Google Acquires Motorola For A Cool 12.5 Billion
New partnership to enhance competition and offer consumers innovation.
Case of the Mondays? This should wake you up.
Just a few minutes ago, Google CEO Larry Page (via his blog) announced the company's deal to purchase smart phone giant Motorola for 12.5 billion, which equates to $40 per share.
Page cited Motorola's 80 years of products, including the world's first portable cell phone that debuted almost 30 years ago.
Of course, there's more to this acquisition than a long history of mobile devices. Motorola's decision to use Android exclusively is the major factor. Said Page, "Together, we will create amazing user experiences that supercharge the entire Android ecosystem for the benefit of consumers, partners and developers everywhere."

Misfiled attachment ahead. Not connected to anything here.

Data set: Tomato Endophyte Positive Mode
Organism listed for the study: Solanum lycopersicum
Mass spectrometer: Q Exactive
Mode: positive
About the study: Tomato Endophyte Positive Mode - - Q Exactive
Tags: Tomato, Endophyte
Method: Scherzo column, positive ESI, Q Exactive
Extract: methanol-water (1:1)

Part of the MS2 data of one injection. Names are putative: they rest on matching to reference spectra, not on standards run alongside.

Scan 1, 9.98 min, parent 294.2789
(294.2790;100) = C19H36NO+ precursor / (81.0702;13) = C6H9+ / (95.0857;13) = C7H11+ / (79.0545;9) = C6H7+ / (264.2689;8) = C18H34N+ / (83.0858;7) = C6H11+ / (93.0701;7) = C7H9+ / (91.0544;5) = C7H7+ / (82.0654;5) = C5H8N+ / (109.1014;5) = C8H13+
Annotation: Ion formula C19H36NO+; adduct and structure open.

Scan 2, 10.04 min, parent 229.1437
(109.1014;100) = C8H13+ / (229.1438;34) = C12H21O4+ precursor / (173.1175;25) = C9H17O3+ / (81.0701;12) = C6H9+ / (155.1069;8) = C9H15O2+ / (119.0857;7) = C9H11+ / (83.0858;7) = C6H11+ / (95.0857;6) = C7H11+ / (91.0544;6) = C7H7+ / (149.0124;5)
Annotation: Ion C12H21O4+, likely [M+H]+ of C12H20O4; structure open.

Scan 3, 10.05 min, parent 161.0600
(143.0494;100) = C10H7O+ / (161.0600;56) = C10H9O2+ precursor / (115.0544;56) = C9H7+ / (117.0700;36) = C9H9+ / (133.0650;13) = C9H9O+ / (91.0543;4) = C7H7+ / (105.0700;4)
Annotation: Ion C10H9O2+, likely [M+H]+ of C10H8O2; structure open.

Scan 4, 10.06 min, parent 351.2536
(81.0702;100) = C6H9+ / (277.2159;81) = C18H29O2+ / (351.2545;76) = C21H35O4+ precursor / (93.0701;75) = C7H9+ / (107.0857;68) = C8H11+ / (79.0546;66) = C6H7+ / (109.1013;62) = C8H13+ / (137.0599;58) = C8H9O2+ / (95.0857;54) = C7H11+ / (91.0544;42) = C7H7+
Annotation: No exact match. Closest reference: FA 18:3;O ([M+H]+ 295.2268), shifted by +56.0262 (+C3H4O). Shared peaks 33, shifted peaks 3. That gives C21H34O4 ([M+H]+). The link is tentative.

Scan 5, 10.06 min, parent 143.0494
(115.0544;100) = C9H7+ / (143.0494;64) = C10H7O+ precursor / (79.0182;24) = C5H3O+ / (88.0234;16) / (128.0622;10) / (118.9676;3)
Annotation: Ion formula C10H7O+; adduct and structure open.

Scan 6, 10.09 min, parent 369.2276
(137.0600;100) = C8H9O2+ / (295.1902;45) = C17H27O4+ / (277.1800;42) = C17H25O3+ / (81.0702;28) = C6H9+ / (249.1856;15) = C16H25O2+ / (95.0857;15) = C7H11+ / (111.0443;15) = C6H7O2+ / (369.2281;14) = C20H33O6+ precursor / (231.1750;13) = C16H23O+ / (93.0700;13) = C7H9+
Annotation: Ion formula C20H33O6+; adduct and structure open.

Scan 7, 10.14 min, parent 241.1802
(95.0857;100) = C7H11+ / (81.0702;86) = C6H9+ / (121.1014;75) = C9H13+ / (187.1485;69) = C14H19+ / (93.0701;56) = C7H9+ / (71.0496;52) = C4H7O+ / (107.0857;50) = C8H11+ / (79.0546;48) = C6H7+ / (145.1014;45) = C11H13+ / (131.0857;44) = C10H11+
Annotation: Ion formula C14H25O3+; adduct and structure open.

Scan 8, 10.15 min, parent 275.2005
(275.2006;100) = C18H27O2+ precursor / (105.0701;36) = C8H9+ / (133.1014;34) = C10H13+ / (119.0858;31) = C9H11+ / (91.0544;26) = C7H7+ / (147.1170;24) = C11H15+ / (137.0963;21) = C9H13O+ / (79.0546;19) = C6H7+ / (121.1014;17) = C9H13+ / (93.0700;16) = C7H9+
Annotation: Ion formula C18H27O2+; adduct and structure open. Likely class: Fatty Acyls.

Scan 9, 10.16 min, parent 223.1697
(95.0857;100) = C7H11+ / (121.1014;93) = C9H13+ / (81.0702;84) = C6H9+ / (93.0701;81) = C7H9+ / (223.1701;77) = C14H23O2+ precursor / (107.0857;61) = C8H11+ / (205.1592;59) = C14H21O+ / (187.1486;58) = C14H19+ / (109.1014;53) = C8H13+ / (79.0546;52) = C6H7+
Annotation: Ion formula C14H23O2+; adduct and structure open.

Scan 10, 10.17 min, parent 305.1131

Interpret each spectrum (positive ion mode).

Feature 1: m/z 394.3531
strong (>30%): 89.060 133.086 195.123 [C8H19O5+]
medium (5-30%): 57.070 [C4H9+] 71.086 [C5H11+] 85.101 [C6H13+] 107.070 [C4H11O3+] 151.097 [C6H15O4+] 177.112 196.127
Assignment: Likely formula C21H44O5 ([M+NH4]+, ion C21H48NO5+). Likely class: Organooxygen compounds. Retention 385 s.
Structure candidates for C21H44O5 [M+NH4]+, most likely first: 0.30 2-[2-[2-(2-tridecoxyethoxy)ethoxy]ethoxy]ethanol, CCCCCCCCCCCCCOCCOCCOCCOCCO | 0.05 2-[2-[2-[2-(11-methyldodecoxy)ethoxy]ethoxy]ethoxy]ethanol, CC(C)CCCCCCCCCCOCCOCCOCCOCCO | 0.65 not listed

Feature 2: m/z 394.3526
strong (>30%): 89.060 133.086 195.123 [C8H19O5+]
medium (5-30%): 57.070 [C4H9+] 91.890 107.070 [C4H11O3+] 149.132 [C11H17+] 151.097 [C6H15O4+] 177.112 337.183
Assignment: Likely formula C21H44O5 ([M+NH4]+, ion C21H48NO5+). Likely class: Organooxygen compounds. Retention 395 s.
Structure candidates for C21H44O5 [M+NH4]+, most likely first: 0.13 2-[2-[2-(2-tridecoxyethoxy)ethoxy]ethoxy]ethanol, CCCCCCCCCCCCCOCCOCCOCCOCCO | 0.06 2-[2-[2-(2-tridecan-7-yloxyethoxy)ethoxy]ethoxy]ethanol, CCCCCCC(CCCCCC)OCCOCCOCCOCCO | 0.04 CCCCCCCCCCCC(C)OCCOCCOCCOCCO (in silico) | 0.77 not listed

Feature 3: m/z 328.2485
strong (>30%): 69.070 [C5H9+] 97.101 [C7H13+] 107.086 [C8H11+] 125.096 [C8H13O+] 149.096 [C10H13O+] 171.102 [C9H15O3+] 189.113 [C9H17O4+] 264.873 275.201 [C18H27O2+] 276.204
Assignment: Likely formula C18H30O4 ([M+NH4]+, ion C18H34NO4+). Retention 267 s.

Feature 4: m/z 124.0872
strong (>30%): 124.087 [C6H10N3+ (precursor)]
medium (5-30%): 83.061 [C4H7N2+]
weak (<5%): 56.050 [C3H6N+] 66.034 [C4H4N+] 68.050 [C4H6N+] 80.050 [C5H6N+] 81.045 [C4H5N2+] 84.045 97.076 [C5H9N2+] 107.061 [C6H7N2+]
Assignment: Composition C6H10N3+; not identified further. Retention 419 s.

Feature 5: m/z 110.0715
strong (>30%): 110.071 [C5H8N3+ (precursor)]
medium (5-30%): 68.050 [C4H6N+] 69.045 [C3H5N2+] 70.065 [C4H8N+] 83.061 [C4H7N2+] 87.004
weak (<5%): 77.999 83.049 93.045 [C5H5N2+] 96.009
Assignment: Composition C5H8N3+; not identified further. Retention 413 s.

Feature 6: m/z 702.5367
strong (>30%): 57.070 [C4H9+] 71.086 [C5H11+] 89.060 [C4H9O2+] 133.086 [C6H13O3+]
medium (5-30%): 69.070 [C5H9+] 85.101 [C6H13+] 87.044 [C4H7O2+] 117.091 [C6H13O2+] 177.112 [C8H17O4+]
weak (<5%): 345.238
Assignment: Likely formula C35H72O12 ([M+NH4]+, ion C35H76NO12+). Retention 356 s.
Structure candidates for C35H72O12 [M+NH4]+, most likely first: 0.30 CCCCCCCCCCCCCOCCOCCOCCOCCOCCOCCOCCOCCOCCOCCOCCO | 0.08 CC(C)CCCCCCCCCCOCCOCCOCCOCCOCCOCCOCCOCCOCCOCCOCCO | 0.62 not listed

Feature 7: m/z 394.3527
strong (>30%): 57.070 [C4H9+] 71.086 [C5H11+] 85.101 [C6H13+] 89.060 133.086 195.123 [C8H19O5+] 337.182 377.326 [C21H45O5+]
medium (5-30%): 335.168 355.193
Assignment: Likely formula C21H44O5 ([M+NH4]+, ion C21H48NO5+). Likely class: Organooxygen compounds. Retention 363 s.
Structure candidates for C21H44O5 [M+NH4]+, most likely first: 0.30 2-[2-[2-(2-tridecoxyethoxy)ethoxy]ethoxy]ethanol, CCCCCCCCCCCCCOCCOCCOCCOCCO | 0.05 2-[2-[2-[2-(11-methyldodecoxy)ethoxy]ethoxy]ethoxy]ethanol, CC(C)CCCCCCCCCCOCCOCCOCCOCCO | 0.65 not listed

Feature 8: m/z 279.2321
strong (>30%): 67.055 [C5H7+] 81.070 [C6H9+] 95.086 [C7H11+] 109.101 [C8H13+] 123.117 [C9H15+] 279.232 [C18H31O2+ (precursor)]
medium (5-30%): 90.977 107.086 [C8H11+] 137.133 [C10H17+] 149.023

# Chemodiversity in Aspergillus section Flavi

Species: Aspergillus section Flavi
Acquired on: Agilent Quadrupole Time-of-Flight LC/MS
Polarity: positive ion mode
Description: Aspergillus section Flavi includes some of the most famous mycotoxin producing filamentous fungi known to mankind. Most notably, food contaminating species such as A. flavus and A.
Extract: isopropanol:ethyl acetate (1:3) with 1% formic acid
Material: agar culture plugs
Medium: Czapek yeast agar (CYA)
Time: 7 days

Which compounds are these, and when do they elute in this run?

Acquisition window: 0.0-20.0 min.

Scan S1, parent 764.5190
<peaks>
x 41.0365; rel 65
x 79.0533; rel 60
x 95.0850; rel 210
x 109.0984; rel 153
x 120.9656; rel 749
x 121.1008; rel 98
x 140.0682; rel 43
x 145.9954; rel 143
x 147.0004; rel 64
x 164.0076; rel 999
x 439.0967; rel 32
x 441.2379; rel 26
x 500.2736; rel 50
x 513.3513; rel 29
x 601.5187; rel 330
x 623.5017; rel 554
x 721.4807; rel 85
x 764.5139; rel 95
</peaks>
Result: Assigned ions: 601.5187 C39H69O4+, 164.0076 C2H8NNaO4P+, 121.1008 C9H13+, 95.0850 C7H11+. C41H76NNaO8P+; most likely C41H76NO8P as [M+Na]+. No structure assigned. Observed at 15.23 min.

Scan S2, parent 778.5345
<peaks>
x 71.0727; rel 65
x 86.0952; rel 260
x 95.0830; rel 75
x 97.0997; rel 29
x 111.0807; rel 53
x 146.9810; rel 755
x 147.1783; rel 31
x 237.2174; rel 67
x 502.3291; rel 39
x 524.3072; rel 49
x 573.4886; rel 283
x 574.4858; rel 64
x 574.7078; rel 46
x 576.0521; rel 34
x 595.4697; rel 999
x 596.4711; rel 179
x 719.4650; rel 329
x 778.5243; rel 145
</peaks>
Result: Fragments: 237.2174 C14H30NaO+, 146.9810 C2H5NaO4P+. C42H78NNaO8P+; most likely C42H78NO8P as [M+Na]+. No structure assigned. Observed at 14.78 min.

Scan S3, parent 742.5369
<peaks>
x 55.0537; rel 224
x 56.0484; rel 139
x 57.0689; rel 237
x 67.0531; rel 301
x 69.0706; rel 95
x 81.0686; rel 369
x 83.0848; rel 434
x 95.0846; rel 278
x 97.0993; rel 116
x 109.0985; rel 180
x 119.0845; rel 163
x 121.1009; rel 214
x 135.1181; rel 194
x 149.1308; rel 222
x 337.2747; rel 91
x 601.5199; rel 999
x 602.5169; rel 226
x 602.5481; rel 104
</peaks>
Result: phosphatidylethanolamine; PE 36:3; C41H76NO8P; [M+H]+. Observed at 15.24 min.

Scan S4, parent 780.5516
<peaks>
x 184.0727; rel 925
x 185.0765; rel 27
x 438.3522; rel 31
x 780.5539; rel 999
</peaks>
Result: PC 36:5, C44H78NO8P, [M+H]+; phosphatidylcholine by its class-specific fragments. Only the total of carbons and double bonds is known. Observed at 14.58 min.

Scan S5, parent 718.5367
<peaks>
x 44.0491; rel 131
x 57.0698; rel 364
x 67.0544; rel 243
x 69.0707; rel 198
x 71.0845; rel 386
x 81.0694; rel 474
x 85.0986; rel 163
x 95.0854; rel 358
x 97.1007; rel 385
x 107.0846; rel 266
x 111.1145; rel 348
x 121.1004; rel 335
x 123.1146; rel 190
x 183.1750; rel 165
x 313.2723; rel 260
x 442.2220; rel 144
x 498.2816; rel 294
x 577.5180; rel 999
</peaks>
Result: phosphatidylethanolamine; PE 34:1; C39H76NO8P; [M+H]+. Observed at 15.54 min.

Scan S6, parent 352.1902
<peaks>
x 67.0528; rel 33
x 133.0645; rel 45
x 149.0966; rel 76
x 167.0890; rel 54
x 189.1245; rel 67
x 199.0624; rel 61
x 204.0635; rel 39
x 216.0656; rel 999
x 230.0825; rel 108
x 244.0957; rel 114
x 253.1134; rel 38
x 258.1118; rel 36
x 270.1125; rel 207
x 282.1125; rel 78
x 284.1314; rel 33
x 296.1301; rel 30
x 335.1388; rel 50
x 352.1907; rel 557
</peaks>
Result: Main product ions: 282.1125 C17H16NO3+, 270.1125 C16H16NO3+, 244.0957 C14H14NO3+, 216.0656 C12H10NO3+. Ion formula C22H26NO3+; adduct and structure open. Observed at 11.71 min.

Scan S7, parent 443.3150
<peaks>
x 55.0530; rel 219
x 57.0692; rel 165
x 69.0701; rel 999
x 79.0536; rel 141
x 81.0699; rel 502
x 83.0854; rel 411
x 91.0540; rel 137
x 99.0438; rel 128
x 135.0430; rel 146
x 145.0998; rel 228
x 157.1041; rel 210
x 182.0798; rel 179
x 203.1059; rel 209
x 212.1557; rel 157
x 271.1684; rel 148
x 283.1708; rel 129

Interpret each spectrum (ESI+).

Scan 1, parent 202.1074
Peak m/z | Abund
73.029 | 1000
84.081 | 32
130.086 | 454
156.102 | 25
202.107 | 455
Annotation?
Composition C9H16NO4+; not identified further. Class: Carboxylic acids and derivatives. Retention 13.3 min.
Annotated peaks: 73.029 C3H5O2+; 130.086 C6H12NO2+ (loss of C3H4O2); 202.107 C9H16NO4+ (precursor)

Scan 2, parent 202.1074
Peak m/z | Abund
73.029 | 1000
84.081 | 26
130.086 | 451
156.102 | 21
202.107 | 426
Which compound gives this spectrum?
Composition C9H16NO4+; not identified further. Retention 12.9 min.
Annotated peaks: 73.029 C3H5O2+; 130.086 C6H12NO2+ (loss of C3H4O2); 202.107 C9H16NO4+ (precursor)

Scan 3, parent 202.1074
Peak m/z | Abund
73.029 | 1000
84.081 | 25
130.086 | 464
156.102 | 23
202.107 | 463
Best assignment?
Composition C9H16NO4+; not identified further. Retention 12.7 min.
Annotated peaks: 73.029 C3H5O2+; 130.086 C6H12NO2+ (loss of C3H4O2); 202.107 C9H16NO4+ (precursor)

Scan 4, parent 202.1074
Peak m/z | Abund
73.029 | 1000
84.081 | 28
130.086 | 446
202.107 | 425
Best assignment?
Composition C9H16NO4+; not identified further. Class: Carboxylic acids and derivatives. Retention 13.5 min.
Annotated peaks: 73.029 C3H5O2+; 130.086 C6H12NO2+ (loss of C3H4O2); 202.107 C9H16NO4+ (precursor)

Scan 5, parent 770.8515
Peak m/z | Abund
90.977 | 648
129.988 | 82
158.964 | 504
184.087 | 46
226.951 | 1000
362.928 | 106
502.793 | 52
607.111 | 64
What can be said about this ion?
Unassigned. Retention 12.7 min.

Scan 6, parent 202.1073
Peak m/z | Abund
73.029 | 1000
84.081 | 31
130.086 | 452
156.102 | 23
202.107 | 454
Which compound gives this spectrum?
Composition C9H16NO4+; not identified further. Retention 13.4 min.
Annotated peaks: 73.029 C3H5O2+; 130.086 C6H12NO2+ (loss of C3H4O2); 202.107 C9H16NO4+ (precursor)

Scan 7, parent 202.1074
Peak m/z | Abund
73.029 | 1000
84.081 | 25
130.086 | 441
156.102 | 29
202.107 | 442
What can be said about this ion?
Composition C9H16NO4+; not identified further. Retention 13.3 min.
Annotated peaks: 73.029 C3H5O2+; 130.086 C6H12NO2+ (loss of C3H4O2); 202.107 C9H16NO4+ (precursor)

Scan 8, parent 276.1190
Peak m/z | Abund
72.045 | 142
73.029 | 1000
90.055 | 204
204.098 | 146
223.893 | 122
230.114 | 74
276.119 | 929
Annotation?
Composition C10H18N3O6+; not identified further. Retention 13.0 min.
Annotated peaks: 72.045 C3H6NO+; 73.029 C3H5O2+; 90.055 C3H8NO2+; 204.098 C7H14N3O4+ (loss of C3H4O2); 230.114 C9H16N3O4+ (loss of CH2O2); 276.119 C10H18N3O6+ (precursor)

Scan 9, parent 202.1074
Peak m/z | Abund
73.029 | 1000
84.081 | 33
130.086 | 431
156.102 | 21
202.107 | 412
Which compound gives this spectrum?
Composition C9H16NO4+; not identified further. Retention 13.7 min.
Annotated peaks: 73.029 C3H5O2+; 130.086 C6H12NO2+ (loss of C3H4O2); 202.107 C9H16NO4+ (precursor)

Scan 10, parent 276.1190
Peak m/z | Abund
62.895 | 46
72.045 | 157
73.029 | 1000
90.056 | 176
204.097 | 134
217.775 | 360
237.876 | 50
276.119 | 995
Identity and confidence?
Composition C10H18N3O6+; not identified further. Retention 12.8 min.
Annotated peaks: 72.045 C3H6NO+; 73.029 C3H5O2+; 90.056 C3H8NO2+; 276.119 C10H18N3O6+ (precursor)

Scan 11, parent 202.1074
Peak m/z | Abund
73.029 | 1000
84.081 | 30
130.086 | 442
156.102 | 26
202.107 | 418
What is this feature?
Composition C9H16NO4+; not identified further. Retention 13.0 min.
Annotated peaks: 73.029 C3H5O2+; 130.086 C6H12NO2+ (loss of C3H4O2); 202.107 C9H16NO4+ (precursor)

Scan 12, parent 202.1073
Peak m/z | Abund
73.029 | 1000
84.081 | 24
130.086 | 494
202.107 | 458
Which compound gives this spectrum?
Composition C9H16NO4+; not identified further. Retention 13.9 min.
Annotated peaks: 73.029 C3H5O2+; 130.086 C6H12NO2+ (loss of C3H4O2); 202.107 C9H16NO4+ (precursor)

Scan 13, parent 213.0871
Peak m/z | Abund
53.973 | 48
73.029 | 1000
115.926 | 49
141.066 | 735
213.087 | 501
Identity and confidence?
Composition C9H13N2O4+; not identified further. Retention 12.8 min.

That said, Google will continue to run Android as an open platform. In fact, Motorola will remain a licensee of Android and Google will run the company as a separate business.
The deal also came about due to Apple and Microsoft's patent attacks against Android, which Page elaborated on.
"The U.S. Department of Justice had to intervene in the results of one recent patent auction to "protect competition and innovation in the open source software community" and it is currently looking into the results of the Nortel auction. Our acquisition of Motorola will increase competition by strengthening Google's patent portfolio, which will enable us to better protect Android from anti-competitive threats from Microsoft, Apple and other companies."
Bottom line, the handheld war is about to get even more interesting.